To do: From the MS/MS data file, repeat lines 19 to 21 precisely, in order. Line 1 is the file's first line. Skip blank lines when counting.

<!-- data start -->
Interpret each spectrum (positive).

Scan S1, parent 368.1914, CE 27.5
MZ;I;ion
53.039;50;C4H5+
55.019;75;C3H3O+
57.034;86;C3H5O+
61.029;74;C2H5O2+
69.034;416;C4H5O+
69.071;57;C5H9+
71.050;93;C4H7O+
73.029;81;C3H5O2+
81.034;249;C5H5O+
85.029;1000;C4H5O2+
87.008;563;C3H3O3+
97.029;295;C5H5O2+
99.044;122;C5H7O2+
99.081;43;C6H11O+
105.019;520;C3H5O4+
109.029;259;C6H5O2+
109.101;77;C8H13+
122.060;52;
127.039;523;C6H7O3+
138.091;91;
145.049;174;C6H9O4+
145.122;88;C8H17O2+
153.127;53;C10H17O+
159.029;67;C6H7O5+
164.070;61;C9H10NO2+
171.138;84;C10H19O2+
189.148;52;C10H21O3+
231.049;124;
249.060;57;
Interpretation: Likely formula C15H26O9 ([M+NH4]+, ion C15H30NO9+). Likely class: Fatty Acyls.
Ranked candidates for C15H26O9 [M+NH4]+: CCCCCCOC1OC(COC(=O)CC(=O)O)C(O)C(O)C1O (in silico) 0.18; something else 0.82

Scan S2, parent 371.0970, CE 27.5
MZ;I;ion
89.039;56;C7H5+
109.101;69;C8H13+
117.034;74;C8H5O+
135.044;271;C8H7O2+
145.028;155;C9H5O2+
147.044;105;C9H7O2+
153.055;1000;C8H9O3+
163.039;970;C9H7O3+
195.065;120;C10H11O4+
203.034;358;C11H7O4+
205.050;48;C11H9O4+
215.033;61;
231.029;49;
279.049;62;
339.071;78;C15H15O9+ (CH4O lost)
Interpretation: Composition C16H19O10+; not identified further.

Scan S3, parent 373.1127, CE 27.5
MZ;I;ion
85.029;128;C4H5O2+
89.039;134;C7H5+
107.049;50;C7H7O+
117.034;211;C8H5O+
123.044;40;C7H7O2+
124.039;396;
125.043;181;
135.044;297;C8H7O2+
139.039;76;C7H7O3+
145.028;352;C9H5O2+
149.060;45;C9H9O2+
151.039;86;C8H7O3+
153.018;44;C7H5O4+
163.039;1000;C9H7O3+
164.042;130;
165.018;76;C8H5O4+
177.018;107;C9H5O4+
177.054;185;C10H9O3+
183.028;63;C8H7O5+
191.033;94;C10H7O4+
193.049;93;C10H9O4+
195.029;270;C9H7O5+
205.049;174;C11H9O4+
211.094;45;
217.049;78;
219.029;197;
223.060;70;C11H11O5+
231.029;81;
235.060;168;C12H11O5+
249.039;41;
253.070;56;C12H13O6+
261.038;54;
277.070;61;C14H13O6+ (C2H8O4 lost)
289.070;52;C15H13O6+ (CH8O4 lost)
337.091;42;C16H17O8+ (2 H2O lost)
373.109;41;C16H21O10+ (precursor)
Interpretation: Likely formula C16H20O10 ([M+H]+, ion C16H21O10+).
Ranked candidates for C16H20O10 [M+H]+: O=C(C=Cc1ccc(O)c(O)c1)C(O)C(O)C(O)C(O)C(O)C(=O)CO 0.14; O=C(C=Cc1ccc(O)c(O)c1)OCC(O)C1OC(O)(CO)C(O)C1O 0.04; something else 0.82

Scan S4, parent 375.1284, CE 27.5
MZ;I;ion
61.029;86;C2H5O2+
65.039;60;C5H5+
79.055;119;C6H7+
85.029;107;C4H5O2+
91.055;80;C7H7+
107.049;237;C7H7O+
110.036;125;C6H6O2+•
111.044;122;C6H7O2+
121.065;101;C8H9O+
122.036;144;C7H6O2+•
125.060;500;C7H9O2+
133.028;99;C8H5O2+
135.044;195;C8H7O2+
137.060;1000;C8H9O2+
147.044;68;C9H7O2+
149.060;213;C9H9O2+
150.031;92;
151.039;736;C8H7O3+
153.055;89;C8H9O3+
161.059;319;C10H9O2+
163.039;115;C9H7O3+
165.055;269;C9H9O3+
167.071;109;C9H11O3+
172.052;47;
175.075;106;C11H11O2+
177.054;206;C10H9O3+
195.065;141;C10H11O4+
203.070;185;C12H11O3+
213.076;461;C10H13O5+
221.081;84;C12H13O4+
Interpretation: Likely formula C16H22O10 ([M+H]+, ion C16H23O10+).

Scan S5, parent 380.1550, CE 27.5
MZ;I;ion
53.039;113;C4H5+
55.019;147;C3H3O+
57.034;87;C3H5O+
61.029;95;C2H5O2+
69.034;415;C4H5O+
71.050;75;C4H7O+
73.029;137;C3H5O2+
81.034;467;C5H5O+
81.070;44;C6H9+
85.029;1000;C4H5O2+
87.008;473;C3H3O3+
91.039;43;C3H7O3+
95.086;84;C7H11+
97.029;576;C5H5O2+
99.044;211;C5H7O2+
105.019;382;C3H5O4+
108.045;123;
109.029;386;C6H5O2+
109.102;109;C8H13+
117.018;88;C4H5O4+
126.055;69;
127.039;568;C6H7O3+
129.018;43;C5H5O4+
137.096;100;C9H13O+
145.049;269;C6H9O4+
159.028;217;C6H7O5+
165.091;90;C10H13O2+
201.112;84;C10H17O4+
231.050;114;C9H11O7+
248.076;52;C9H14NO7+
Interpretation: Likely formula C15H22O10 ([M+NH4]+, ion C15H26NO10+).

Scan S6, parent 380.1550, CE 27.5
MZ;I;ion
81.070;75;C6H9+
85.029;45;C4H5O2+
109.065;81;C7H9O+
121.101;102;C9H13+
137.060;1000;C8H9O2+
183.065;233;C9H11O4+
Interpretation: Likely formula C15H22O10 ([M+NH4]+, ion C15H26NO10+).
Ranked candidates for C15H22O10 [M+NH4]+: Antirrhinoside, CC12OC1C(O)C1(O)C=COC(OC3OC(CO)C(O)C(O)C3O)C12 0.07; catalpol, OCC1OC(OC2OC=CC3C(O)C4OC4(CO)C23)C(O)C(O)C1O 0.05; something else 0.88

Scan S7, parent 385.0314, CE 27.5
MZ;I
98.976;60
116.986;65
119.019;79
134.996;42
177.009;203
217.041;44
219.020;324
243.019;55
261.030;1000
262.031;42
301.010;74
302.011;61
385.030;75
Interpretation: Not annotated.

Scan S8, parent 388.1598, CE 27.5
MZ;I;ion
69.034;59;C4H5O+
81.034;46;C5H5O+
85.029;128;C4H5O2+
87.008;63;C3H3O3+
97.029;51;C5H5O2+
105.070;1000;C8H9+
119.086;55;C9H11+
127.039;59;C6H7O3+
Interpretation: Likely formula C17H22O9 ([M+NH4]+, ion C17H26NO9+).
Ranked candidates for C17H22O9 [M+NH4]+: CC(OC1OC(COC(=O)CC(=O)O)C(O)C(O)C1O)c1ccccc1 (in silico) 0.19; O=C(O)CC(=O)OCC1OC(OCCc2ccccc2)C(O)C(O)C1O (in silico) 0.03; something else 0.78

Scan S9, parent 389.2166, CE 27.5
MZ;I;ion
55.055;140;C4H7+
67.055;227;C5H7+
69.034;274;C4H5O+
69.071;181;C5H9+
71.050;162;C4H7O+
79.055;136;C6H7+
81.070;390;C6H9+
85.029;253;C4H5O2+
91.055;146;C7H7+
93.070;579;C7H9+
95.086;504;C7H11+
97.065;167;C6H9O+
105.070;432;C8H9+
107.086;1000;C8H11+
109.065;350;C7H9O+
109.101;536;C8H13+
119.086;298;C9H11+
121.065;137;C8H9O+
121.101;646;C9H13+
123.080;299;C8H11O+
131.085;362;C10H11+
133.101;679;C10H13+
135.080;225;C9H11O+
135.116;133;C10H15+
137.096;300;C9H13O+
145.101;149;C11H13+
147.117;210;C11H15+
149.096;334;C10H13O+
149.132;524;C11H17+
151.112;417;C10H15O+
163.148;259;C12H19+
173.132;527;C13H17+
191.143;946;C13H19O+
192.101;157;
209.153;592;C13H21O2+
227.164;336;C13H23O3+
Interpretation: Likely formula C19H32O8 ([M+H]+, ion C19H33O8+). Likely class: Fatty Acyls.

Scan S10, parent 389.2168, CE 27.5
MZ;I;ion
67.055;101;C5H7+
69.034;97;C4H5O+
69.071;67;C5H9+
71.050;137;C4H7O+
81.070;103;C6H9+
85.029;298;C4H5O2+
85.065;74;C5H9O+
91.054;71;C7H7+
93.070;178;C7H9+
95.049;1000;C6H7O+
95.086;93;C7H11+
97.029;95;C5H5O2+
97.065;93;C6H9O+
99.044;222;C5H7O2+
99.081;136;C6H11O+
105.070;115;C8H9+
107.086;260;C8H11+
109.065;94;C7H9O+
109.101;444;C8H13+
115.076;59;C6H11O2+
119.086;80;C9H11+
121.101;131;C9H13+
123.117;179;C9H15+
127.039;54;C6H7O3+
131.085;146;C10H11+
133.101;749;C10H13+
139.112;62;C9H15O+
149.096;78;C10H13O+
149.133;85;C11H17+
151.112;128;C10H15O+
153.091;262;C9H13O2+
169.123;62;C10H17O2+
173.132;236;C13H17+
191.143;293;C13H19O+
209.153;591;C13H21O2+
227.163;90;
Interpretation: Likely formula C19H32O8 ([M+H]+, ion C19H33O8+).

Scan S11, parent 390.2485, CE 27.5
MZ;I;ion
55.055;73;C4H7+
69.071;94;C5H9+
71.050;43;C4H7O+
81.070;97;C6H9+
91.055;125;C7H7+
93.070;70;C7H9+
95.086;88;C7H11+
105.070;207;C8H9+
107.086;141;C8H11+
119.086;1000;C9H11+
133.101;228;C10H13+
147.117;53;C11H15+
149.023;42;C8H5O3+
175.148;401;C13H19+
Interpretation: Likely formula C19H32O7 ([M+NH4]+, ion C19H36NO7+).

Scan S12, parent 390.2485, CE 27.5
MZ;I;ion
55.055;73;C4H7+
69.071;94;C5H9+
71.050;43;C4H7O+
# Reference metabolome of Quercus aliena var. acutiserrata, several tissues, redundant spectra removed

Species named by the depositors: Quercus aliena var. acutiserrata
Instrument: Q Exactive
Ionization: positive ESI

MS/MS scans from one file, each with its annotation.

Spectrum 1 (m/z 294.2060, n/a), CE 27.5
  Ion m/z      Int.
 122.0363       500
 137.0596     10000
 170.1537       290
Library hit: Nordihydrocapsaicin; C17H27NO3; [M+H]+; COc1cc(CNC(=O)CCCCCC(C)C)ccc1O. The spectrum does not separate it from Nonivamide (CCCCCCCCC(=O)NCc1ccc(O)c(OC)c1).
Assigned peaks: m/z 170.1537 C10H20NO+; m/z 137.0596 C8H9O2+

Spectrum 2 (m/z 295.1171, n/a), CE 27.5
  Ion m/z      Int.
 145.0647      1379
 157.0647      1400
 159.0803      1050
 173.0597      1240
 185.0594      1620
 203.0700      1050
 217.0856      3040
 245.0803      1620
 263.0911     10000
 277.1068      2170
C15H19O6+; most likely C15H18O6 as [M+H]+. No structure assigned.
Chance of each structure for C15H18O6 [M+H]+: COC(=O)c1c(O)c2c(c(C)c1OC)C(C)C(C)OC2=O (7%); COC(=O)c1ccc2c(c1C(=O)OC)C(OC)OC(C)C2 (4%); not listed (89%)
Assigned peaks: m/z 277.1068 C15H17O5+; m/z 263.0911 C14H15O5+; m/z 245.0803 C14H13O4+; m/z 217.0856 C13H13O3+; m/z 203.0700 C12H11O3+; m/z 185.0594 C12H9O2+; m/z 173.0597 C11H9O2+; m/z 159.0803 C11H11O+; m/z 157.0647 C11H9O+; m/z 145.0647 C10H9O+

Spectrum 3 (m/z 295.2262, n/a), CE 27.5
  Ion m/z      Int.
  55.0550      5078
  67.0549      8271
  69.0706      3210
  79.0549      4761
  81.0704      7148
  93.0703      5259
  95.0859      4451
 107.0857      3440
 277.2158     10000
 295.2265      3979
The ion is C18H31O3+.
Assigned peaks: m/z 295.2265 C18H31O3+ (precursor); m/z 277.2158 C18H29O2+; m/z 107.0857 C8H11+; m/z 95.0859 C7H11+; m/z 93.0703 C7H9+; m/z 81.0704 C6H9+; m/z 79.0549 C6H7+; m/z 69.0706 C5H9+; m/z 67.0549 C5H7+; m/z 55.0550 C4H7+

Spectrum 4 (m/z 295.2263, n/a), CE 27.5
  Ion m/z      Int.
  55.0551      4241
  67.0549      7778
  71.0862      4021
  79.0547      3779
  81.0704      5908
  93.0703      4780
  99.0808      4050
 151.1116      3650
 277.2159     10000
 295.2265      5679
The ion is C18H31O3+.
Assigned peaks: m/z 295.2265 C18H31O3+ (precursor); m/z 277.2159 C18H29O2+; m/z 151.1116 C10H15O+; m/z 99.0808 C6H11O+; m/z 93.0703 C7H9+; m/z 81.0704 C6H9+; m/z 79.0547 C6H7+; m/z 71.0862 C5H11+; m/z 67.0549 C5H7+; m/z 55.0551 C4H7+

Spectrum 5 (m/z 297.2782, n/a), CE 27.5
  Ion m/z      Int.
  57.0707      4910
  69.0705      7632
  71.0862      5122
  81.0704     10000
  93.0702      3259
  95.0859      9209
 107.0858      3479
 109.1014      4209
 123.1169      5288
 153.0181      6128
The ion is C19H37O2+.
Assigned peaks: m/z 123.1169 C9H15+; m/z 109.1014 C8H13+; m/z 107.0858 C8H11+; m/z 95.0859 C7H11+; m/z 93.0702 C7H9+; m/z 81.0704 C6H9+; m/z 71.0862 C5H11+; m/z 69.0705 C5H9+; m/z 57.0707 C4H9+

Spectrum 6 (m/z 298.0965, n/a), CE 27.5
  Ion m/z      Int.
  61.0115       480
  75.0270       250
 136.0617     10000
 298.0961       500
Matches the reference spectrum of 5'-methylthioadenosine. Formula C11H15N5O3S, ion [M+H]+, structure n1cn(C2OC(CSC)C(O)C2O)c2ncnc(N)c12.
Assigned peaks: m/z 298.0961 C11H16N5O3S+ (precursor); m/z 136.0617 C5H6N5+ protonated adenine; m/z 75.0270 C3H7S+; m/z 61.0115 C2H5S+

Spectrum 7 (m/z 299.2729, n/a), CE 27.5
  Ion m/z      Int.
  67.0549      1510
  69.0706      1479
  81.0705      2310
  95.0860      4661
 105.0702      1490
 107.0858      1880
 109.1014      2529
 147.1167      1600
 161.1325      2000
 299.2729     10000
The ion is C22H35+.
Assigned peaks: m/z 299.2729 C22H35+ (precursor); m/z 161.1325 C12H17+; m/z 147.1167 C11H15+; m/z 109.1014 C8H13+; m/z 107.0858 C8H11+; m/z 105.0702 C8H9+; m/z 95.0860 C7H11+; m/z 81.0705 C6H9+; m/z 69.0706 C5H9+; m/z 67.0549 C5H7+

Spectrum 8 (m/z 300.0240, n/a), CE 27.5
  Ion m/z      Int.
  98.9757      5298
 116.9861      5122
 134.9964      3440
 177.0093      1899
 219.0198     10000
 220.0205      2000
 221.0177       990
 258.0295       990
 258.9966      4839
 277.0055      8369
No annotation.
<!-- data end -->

109.029;259;C6H5O2+
109.101;77;C8H13+
122.060;52;